International journal of vascular medicine 01/2013; 2013:267215. DOI:10.1155/2013/267215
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    • "However, true mitral valve prolapse occurs in ~6% patients only [120, 121], and this incidence does not seem significantly higher than controls [120]. Early investigations pointed out a high rate of aortic root dilatation in EDS-HT with risk of possible life-threatening complications [122]. A subsequent study on 252 patients with classic EDS and EDS-HT fixed to 10.8% the overall incidence of aortic root dilatation in these conditions, with the latter showing the highest risk (12%) [121]. "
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    ABSTRACT: Ehlers-Danlos syndrome, hypermobility type, constituting a phenotypic continuum with or, perhaps, corresponding to the joint hypermobility syndrome (JHS/EDS-HT), is likely the most common, though the least recognized, heritable connective tissue disorder. Known for decades as a hereditary condition with predominant rheumatologic manifestations, it is now emerging as a multisystemic disorder with widespread manifestations. Nevertheless, the practitioners' awareness of this condition is generally poor and most patients await years or, perhaps, decades before reaching the correct diagnosis. Among the various sites of disease manifestations, skin and mucosae represent a neglected organ where the dermatologist can easily spot diagnostic clues, which consistently integrate joint hypermobility and other orthopedic/neurologic manifestations at physical examination. In this paper, actual knowledge on JHS/EDS-HT is summarized in various sections. Particular attention has been posed on overlooked manifestations, including cutaneous, mucosal, and oropharyngeal features, and early diagnosis techniques, as a major point of interest for the practicing dermatologist. Actual research progresses on JH/EDS-HT envisage an unexpected link between heritable dysfunctions of the connective tissue and a wide range of functional somatic syndromes, most of them commonly diagnosed in the office of various specialists, comprising dermatologists.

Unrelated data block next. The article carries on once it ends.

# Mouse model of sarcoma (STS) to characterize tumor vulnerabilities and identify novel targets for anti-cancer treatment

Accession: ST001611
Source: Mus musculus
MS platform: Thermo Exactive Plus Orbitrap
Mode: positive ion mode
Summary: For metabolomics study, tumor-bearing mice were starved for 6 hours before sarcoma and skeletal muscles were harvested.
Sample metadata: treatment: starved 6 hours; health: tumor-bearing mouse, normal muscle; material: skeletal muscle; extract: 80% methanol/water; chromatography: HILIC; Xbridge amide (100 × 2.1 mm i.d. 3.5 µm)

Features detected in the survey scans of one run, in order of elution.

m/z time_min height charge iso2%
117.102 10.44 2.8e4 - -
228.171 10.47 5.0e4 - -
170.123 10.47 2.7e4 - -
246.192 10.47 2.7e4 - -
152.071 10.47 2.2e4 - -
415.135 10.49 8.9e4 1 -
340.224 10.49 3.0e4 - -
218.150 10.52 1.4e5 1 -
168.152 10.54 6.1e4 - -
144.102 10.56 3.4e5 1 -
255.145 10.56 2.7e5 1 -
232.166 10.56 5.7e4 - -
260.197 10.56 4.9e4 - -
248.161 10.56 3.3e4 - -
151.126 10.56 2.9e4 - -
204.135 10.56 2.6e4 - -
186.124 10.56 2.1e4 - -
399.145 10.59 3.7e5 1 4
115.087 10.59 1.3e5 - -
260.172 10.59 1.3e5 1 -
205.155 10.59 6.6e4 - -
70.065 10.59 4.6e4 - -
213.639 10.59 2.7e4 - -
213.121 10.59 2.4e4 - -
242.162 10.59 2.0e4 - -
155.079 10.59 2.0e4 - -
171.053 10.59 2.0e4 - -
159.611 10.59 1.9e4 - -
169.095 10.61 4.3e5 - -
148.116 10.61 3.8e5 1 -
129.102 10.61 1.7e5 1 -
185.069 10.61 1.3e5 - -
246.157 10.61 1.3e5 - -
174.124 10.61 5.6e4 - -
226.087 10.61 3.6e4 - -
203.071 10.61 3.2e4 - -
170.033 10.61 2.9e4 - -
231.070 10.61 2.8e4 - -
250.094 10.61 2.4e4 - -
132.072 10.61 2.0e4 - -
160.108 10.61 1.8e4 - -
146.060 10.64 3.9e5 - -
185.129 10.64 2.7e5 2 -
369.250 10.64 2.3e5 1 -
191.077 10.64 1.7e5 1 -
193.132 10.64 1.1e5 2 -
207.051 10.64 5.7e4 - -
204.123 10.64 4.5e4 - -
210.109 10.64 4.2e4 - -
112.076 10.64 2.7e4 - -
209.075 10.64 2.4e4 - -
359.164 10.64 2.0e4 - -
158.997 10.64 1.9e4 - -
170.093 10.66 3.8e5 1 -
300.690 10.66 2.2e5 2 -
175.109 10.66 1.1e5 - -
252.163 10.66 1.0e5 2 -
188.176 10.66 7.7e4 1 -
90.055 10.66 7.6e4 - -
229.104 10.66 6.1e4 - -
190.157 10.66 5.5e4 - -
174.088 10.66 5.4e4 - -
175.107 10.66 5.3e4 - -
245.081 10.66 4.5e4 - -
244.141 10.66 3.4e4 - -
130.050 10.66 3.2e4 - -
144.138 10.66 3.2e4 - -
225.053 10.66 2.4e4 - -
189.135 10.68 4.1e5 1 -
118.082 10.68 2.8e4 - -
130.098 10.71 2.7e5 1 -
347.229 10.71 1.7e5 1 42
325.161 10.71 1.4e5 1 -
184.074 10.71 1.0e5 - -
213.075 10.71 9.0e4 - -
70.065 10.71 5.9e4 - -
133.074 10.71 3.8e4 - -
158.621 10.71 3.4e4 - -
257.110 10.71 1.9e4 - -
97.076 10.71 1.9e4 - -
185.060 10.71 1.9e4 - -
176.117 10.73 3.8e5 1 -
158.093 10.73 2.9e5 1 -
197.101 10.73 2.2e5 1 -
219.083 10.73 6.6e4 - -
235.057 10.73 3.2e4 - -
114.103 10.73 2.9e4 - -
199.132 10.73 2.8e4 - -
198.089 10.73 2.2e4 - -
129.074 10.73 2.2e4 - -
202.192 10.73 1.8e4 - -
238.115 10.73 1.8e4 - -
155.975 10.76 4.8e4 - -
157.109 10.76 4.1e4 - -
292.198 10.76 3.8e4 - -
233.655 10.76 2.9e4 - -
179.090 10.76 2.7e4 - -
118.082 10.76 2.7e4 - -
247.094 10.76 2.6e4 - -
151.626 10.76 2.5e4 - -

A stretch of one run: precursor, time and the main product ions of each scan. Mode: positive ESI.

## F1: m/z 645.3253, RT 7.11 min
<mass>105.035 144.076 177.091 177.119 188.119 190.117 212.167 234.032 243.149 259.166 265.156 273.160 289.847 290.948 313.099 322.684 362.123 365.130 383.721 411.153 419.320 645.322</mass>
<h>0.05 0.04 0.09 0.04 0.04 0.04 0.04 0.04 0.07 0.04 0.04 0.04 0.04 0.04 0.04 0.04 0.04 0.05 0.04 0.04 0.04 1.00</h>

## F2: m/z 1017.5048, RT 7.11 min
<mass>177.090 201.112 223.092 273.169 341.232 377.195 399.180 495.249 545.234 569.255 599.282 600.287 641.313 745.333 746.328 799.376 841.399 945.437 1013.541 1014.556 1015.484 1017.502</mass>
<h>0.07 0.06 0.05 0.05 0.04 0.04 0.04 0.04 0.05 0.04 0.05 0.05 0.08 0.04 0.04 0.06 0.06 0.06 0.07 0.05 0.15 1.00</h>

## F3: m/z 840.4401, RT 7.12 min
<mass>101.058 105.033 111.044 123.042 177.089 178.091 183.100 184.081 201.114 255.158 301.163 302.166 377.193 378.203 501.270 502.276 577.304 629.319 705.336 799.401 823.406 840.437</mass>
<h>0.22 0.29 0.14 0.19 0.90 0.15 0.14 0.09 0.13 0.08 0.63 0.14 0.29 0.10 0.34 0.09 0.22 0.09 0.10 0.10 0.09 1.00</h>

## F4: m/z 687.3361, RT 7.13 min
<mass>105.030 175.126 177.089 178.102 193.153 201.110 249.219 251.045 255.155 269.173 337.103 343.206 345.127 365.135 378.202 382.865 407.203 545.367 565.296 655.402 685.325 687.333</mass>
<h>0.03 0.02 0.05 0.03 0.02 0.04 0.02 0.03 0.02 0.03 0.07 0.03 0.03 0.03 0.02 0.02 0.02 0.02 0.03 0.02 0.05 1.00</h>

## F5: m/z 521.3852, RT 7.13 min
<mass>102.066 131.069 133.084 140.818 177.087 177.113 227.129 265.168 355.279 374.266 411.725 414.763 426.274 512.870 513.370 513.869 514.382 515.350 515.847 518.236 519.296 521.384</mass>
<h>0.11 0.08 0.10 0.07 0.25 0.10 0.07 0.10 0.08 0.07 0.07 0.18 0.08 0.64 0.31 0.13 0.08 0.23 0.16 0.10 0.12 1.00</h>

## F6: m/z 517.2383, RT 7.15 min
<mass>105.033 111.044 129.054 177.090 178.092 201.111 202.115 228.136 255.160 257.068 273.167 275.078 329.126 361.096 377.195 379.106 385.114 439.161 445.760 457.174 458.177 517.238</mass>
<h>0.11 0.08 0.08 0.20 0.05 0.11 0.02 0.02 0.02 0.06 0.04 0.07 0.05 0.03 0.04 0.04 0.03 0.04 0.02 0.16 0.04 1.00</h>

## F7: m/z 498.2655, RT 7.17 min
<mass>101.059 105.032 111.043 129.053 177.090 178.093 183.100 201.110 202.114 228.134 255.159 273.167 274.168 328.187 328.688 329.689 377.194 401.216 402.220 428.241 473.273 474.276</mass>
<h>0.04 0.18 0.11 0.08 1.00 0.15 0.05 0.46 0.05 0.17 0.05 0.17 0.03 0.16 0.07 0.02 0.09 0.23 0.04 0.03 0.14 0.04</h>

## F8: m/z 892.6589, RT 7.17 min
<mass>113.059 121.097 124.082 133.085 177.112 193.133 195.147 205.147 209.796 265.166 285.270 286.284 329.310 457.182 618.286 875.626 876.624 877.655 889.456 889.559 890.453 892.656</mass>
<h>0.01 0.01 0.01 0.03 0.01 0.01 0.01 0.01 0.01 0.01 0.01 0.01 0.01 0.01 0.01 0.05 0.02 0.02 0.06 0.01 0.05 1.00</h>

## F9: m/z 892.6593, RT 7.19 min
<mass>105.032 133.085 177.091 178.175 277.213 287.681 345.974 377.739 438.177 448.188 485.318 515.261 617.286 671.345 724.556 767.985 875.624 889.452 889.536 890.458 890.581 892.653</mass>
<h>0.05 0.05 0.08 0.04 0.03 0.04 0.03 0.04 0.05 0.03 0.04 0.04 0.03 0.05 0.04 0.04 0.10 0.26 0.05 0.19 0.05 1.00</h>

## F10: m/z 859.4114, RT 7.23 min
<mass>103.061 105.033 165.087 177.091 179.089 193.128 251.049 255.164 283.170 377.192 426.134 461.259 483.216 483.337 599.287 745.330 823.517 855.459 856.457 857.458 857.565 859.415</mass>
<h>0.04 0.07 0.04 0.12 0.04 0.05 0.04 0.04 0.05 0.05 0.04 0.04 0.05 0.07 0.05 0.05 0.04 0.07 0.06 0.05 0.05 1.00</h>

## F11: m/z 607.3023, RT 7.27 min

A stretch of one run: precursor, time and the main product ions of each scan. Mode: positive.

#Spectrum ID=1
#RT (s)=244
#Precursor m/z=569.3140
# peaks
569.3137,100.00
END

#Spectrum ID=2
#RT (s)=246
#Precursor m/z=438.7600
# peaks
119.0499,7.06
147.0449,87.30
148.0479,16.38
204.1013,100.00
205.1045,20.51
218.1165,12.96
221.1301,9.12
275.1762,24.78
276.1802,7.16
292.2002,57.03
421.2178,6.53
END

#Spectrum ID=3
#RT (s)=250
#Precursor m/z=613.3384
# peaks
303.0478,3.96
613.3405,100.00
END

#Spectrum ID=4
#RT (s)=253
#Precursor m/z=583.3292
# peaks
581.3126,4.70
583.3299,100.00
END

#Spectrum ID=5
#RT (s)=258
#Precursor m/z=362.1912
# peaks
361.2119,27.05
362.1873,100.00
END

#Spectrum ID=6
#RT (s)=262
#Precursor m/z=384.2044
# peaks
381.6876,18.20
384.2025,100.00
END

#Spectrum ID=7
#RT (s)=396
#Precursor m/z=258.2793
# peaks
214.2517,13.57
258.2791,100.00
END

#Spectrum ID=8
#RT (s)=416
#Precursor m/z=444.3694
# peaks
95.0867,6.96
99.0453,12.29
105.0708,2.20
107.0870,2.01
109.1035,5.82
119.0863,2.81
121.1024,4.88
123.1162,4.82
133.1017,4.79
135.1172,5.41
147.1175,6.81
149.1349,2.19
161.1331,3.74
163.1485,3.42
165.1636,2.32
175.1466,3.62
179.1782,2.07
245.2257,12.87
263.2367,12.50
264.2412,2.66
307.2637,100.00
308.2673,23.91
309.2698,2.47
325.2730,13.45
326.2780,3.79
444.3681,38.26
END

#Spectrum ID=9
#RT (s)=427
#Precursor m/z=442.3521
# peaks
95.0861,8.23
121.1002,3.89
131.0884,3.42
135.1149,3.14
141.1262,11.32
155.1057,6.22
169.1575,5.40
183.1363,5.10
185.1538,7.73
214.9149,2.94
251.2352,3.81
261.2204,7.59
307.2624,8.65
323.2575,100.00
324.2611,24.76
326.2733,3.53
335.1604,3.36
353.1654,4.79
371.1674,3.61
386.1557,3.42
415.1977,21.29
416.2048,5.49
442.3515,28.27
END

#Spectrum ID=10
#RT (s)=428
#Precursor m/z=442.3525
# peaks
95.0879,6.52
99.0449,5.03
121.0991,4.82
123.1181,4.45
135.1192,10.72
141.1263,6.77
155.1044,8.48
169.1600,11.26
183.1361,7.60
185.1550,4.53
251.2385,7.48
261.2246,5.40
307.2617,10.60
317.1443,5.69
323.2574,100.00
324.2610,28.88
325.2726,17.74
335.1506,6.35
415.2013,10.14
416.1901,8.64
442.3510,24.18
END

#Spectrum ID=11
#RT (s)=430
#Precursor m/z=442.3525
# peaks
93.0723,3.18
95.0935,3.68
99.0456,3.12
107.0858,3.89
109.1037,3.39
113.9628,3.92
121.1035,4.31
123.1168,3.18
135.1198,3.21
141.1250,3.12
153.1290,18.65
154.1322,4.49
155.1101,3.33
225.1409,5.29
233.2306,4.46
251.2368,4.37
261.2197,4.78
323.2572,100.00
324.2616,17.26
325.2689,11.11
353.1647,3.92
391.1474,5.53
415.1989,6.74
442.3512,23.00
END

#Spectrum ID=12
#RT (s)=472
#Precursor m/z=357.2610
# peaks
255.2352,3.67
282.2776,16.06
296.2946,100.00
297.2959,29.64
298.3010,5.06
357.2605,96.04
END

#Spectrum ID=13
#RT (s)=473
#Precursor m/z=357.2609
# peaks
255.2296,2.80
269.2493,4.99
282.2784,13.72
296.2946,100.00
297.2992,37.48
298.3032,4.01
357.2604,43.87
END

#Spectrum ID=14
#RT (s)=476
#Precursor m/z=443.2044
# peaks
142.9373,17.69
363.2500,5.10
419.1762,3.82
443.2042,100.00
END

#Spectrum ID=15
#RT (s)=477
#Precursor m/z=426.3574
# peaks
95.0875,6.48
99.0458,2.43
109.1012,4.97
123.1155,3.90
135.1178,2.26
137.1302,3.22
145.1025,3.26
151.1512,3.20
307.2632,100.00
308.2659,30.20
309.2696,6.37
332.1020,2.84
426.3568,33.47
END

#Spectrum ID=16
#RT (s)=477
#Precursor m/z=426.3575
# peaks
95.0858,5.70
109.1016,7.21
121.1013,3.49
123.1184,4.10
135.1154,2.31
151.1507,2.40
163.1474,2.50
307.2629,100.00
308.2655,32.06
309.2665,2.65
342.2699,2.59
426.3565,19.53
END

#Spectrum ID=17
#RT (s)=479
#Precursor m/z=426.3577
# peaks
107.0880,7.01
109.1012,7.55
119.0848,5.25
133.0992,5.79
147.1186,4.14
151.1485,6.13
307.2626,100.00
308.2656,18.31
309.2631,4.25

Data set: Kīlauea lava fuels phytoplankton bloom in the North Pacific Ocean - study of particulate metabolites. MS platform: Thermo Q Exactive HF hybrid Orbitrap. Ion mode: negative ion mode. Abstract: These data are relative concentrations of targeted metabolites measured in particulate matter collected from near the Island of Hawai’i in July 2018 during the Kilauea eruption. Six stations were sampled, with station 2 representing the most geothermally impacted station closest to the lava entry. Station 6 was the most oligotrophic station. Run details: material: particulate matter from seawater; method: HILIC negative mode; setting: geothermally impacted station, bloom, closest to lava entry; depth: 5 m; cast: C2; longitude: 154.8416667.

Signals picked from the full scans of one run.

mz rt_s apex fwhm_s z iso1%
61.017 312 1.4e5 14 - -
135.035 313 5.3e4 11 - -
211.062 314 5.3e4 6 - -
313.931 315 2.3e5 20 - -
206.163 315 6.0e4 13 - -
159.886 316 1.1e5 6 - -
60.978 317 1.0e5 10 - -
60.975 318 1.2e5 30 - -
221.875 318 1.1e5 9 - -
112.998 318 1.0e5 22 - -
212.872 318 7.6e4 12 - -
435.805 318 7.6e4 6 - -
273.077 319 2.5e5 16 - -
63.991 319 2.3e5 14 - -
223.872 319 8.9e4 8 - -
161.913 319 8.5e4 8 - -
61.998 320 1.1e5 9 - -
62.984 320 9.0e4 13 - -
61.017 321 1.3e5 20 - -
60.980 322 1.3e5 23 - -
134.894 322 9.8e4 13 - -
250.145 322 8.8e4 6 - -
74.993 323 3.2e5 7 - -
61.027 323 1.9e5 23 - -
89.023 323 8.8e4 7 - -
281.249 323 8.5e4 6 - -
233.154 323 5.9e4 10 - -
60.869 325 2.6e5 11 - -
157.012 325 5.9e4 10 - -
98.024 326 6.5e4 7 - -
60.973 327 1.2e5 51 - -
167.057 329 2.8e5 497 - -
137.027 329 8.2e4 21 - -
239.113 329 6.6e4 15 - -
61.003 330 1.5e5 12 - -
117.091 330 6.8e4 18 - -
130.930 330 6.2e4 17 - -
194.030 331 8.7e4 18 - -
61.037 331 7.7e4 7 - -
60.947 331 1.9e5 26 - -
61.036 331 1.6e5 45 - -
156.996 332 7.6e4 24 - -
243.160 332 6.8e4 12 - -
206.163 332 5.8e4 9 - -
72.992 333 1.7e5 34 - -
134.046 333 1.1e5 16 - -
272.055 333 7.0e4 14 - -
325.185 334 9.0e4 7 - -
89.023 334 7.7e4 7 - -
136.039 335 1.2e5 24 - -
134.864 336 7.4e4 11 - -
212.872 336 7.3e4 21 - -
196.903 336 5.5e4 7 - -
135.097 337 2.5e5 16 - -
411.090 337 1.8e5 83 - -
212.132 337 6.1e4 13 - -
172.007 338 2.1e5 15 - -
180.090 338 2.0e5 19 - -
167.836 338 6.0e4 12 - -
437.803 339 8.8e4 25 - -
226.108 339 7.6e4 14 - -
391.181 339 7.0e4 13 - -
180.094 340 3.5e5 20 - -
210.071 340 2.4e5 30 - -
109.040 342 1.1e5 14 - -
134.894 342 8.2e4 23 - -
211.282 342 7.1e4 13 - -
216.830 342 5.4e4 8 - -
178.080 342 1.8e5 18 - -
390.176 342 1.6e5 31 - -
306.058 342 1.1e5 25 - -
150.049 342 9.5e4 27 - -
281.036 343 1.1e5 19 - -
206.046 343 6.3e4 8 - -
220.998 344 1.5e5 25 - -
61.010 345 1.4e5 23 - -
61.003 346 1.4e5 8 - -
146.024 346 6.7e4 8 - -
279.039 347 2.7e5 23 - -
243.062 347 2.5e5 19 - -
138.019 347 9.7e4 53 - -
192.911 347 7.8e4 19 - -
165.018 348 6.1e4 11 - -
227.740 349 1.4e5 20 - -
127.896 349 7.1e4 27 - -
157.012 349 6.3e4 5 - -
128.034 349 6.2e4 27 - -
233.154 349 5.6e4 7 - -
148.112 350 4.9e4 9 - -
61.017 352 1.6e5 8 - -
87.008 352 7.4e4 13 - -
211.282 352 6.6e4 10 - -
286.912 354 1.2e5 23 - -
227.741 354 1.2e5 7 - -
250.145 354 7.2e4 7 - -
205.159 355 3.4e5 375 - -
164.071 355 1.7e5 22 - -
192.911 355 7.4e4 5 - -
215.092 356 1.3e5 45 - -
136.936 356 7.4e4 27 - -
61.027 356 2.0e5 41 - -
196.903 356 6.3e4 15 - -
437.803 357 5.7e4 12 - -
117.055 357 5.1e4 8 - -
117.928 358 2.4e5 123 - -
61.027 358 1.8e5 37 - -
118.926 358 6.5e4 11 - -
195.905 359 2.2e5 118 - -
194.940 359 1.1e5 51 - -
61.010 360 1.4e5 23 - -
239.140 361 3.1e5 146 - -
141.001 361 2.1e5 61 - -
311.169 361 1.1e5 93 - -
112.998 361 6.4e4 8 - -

11/2012; 2012(7):751768. DOI:10.5402/2012/751768